The U.S. Court of Appeals for the Eighth Circuit recently affirmed a district court’s determination that the FDIC acted within its authority when it sold and re-assigned the assets of a failed bank, including a company’s outstanding debt that was guaranteed by the defendant. The Eighth Circuit panel upheld the district court’s order that the defendant pay the debt of the company in accordance with the guaranty.
The defendant in this case signed a general guaranty for a company that he owned in part with his friend and financial advisor. However, this friend allegedly failed to inform the defendant that the guaranty would obligate him to pay millions of dollars in debt from loans that his friend had obtained on the company’s behalf. The guaranty listed a bank as the lender and guaranteed all of the company’s present and future debts, including “without limitation, all principal, accrued interest, attorney’s fees and collection costs.” Subsequently, the company failed and defaulted on its loans and interest payments, as did the bank listed on the guaranty. The FDIC stepped in to take over the bank’s assets and created an entity, which the FDIC owned jointly with a private investment company. The FDIC then sold the bank’s assets to this newly-created entity and the entity obtained a consent judgment against the company in state court for $15.7 million plus interest. The entity later sold the company’s debt to the plaintiff in this case.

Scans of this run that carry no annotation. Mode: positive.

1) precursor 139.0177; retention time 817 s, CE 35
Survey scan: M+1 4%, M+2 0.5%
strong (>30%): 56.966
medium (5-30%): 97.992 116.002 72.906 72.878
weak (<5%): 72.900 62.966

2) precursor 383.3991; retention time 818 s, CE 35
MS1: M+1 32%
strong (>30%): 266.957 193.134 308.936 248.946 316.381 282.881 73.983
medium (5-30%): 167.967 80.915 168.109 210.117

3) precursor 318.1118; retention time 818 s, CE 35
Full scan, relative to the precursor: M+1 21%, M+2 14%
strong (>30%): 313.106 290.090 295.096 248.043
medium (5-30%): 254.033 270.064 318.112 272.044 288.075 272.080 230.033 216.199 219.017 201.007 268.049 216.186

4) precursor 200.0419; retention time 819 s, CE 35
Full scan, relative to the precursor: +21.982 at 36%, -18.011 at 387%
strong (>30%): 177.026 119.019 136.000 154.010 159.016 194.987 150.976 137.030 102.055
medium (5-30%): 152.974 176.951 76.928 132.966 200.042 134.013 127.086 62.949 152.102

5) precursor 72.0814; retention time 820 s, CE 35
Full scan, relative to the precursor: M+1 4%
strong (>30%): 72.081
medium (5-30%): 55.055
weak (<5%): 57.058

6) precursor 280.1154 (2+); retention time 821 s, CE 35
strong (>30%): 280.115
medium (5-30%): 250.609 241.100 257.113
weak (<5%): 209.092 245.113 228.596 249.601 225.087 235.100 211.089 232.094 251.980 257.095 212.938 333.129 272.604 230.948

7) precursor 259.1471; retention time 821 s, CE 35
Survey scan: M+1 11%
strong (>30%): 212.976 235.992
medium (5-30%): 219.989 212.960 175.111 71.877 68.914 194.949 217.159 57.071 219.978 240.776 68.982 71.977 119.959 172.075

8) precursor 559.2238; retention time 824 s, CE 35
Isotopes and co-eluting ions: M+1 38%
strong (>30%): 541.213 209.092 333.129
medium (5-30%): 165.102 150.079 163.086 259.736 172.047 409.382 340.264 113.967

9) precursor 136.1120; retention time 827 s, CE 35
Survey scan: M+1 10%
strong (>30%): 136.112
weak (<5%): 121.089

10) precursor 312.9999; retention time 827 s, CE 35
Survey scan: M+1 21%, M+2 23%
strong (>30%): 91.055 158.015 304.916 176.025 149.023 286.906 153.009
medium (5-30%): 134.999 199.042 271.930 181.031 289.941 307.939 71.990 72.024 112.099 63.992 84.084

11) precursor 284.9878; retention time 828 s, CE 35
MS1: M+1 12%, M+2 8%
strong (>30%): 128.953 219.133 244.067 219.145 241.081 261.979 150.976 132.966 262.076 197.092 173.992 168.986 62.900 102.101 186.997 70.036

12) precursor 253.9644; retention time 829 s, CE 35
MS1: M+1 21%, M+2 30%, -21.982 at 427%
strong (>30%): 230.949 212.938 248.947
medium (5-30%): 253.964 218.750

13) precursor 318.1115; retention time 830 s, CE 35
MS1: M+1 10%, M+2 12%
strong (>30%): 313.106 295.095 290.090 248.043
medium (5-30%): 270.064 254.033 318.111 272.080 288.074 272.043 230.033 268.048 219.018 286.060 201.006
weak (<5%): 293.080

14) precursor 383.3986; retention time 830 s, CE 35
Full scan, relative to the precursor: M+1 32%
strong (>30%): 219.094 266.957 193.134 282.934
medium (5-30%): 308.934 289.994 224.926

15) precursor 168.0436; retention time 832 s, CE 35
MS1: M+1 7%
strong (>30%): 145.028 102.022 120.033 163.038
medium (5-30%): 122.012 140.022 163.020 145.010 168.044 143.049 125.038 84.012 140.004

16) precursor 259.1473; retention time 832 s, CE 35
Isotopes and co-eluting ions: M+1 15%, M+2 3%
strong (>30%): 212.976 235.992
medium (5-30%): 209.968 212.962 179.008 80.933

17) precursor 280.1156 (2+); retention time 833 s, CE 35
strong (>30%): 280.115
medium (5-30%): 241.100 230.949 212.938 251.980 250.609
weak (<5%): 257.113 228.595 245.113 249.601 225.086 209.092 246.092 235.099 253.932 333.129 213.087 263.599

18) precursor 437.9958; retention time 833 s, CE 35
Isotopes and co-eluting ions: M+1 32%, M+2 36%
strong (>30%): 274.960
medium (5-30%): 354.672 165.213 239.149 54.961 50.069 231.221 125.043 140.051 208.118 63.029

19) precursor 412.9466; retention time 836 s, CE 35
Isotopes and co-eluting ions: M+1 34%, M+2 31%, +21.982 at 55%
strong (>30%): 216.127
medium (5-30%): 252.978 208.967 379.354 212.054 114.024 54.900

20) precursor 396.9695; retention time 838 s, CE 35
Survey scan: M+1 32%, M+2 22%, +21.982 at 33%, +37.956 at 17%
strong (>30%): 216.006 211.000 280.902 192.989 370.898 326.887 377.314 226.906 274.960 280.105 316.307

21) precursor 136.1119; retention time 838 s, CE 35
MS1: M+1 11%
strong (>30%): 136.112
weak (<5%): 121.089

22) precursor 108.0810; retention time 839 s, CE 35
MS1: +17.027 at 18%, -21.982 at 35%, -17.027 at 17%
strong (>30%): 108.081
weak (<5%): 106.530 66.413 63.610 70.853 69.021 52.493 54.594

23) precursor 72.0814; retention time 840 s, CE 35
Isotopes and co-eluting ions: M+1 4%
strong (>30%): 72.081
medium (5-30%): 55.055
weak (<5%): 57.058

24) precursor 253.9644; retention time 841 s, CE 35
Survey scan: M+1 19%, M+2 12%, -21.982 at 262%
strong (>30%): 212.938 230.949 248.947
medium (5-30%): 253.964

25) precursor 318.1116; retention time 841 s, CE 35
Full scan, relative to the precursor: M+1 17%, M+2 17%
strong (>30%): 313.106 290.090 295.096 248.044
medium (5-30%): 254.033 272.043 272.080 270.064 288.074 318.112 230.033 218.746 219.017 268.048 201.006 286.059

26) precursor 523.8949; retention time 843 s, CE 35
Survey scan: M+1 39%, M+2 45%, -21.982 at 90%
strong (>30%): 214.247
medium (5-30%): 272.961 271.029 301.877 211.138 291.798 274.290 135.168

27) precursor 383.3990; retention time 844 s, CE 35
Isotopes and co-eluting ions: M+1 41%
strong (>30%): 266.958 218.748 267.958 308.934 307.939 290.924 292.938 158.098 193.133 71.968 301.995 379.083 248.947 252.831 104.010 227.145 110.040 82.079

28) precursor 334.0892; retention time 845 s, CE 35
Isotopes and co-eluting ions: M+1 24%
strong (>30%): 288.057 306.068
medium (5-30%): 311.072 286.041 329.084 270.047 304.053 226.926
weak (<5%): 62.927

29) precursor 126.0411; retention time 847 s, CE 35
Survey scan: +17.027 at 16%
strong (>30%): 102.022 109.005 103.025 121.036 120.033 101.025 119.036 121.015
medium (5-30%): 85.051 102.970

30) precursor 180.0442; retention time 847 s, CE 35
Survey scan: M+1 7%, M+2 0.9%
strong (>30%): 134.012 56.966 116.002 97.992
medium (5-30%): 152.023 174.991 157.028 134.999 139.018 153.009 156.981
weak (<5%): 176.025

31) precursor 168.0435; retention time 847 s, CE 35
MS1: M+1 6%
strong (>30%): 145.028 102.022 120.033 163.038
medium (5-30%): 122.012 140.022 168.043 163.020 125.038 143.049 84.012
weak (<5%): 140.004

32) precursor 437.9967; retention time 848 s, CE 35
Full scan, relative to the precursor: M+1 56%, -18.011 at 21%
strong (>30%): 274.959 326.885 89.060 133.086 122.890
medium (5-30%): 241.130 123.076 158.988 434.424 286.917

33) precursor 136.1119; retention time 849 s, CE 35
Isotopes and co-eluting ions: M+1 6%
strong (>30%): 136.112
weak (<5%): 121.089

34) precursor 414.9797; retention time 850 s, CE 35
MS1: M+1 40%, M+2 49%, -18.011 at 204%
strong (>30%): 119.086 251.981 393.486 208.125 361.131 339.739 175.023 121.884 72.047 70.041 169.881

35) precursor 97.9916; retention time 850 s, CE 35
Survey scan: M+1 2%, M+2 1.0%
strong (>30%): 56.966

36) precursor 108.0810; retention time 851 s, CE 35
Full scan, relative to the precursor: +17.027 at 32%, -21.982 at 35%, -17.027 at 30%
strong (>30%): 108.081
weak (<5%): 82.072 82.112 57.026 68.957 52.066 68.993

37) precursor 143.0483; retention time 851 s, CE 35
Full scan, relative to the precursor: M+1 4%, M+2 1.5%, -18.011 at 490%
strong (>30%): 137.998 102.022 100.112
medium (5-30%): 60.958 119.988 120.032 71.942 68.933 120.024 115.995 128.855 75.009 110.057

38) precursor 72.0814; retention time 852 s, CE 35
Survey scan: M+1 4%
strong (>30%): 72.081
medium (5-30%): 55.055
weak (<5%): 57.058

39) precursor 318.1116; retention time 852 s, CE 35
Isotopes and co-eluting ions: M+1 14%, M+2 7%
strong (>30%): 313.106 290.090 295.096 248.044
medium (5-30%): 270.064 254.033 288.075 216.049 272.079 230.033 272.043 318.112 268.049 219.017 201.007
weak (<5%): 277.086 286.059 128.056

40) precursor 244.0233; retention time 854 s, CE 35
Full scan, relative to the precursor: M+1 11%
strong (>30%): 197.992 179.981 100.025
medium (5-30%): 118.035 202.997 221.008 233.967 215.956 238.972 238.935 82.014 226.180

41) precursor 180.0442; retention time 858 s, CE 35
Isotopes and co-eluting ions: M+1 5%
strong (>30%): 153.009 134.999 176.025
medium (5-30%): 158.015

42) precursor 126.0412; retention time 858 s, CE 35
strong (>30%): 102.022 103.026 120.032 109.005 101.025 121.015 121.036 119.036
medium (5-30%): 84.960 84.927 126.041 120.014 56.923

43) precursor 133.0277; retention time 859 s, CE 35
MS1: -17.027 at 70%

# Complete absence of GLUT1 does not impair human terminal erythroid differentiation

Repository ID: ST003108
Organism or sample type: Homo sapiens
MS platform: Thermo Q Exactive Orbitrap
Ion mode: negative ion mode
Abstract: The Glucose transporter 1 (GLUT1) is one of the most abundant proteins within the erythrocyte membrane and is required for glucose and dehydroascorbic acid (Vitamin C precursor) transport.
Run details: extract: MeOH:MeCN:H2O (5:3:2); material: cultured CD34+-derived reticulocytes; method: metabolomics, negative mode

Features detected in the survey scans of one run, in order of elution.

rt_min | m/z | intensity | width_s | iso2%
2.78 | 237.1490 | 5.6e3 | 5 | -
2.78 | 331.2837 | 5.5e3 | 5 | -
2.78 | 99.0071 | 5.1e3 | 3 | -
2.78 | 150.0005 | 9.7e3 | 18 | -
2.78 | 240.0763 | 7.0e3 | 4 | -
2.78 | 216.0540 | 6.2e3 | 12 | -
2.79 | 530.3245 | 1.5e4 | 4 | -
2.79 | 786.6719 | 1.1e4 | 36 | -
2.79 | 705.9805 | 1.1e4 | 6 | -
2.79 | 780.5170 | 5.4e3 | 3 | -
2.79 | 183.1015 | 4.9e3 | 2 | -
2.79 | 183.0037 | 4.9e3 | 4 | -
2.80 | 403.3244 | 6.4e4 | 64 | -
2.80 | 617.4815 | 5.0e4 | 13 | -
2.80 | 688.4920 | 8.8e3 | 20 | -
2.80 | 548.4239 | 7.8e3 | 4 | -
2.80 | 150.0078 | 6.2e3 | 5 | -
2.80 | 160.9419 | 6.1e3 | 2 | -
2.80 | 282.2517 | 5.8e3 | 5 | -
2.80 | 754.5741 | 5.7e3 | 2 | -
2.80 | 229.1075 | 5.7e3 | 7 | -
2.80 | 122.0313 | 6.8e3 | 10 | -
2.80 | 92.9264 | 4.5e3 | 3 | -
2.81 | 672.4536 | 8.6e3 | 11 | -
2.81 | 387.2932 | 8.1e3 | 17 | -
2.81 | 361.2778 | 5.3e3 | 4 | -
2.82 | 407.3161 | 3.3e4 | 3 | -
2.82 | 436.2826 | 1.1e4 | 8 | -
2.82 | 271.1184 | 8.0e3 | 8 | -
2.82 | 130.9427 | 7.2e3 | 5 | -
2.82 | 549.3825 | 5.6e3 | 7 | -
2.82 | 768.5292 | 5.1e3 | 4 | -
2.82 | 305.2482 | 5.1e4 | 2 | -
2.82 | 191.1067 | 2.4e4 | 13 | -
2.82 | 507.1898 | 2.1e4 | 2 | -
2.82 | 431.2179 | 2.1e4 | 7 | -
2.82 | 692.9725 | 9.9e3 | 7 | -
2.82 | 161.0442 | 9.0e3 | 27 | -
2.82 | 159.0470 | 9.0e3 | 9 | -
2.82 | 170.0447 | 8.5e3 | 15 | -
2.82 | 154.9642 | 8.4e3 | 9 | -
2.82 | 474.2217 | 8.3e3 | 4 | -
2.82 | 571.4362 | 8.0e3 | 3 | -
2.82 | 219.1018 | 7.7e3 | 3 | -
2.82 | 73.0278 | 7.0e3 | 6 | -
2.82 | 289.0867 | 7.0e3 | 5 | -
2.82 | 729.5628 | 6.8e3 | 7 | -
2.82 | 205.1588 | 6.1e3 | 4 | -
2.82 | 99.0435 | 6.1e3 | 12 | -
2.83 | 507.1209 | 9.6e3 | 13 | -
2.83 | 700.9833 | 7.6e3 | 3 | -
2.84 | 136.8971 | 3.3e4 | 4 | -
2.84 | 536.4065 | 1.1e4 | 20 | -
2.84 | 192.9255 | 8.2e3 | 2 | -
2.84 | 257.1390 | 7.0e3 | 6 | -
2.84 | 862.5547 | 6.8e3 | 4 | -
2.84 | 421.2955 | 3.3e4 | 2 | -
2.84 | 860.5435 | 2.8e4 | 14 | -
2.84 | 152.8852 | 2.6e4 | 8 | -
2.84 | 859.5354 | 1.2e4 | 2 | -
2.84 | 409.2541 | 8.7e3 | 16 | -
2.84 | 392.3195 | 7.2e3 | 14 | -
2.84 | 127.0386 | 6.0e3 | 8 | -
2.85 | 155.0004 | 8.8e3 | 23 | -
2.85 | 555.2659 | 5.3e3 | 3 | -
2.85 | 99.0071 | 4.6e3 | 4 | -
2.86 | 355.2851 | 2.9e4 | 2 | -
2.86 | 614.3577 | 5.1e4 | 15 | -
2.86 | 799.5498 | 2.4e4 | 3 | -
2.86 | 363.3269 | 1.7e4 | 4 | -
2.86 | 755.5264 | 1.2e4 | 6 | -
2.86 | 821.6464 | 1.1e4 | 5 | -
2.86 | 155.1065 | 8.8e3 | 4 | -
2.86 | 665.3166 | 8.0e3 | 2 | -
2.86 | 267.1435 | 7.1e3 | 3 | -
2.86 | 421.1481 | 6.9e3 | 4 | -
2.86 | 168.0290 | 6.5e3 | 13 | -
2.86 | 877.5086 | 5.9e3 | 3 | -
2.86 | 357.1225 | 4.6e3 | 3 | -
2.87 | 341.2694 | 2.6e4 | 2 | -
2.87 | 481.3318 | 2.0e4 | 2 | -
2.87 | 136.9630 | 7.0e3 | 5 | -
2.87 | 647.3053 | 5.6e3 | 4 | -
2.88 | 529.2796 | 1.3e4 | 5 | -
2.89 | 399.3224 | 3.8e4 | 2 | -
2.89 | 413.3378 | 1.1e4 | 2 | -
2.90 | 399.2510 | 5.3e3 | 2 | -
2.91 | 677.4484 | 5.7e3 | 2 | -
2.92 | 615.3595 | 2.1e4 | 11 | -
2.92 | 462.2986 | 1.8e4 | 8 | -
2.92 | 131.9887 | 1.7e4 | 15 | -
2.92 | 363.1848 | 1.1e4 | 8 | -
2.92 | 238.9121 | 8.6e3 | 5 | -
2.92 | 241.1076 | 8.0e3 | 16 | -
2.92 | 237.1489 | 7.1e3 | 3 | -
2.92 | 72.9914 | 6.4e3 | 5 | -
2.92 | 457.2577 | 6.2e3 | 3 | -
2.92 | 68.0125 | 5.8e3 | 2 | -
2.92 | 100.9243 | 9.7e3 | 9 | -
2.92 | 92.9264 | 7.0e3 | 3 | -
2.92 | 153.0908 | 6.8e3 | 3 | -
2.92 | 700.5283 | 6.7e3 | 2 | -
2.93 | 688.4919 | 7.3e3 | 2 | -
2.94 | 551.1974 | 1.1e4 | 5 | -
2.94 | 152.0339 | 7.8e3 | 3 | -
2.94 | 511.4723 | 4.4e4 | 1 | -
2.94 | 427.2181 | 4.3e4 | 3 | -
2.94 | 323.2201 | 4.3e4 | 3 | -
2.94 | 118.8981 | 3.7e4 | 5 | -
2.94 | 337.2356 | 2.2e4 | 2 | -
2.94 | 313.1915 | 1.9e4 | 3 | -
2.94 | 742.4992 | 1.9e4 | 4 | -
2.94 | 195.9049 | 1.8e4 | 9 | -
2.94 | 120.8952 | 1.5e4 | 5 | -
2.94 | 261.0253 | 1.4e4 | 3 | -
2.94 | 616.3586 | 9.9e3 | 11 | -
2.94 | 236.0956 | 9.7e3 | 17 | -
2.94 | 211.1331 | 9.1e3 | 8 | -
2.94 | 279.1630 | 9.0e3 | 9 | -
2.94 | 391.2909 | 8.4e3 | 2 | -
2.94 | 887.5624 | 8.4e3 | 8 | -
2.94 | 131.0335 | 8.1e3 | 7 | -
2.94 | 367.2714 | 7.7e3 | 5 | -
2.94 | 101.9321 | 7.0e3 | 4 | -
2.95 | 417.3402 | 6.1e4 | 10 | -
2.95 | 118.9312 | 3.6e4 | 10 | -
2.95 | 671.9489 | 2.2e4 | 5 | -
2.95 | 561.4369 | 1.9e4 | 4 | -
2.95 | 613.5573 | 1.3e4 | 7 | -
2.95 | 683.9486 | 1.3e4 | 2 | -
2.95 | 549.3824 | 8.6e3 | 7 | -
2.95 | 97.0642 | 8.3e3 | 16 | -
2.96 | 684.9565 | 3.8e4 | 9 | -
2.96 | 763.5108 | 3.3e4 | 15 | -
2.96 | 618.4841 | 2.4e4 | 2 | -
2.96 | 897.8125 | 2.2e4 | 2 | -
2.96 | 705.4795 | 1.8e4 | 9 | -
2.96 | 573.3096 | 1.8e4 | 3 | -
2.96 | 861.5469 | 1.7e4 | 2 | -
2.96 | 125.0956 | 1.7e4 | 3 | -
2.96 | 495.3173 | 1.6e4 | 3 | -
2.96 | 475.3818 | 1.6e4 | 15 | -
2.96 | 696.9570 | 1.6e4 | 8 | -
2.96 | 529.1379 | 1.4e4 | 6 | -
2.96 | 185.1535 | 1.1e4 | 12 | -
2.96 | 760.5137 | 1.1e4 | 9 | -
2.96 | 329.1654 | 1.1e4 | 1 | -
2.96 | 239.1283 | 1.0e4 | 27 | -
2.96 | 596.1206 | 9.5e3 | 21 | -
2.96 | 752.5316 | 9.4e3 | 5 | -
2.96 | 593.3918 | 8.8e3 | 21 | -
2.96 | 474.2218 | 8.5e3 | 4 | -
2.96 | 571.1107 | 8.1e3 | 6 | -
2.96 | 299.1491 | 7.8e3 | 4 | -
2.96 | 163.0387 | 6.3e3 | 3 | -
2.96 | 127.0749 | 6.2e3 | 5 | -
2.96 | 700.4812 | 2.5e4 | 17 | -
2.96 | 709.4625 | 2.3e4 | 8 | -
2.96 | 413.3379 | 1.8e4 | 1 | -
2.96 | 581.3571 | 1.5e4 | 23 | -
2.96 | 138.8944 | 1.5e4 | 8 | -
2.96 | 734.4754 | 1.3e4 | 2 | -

The plaintiff subsequently filed suit in federal district court against the defendant, claiming a breach of the guaranty, in order to collect the growing debt of the failed company which approached $22 million. The district court found the defendant liable for the debt. On appeal, the defendant argued that the bank’s successor in interest did not have a valid assignment of the company’s debt to enforce the guaranty, that his friend acted without his authority in delivering the guaranty to the bank, and that he was defrauded by his friend.
On the first issue, the defendant claimed that the plaintiff lacked the right to enforce the consent judgment because the assignment of the company’s debt from the FDIC to the newly-created entity was invalid, and thus, the bank’s successor in interest lacked a proper chain of title to the debt. The defendant also argued that the FDIC exceeded its statutory authority by creating and co-owning the entity, and by entering into structured transactions between the entity and private investors. The Eighth Circuit panel, however, concluded that the FDIC was granted broad discretion by Congress under FIRREA to act as a receiver for failed institutions, to dispose of a failed institution’s assets and, thus, was also authorized to assume a failed bank’s right to collect debt. The panel also determined that the FDIC acted within its incidental powers when it created the entity and sold the bank’s assets to it. Therefore, the panel found that the district court properly determined that the assignment of rights from the FDIC to the entity was valid and, accordingly, that the plaintiff could enforce the consent judgment.
Regarding the defendant’s other two arguments, the panel concluded that the district court did not clearly err, based on the facts in the record, in determining that the defendant’s friend acted with implied actual authority in delivering the guaranty to the bank on the defendant’s behalf. Finally, the panel also found that the district court’s finding was not clearly erroneous when it rejected the defendant’s fraud in the factum defense since the record did not indicate any evidence that the friend concealed or otherwise misrepresented the guaranty to the defendant.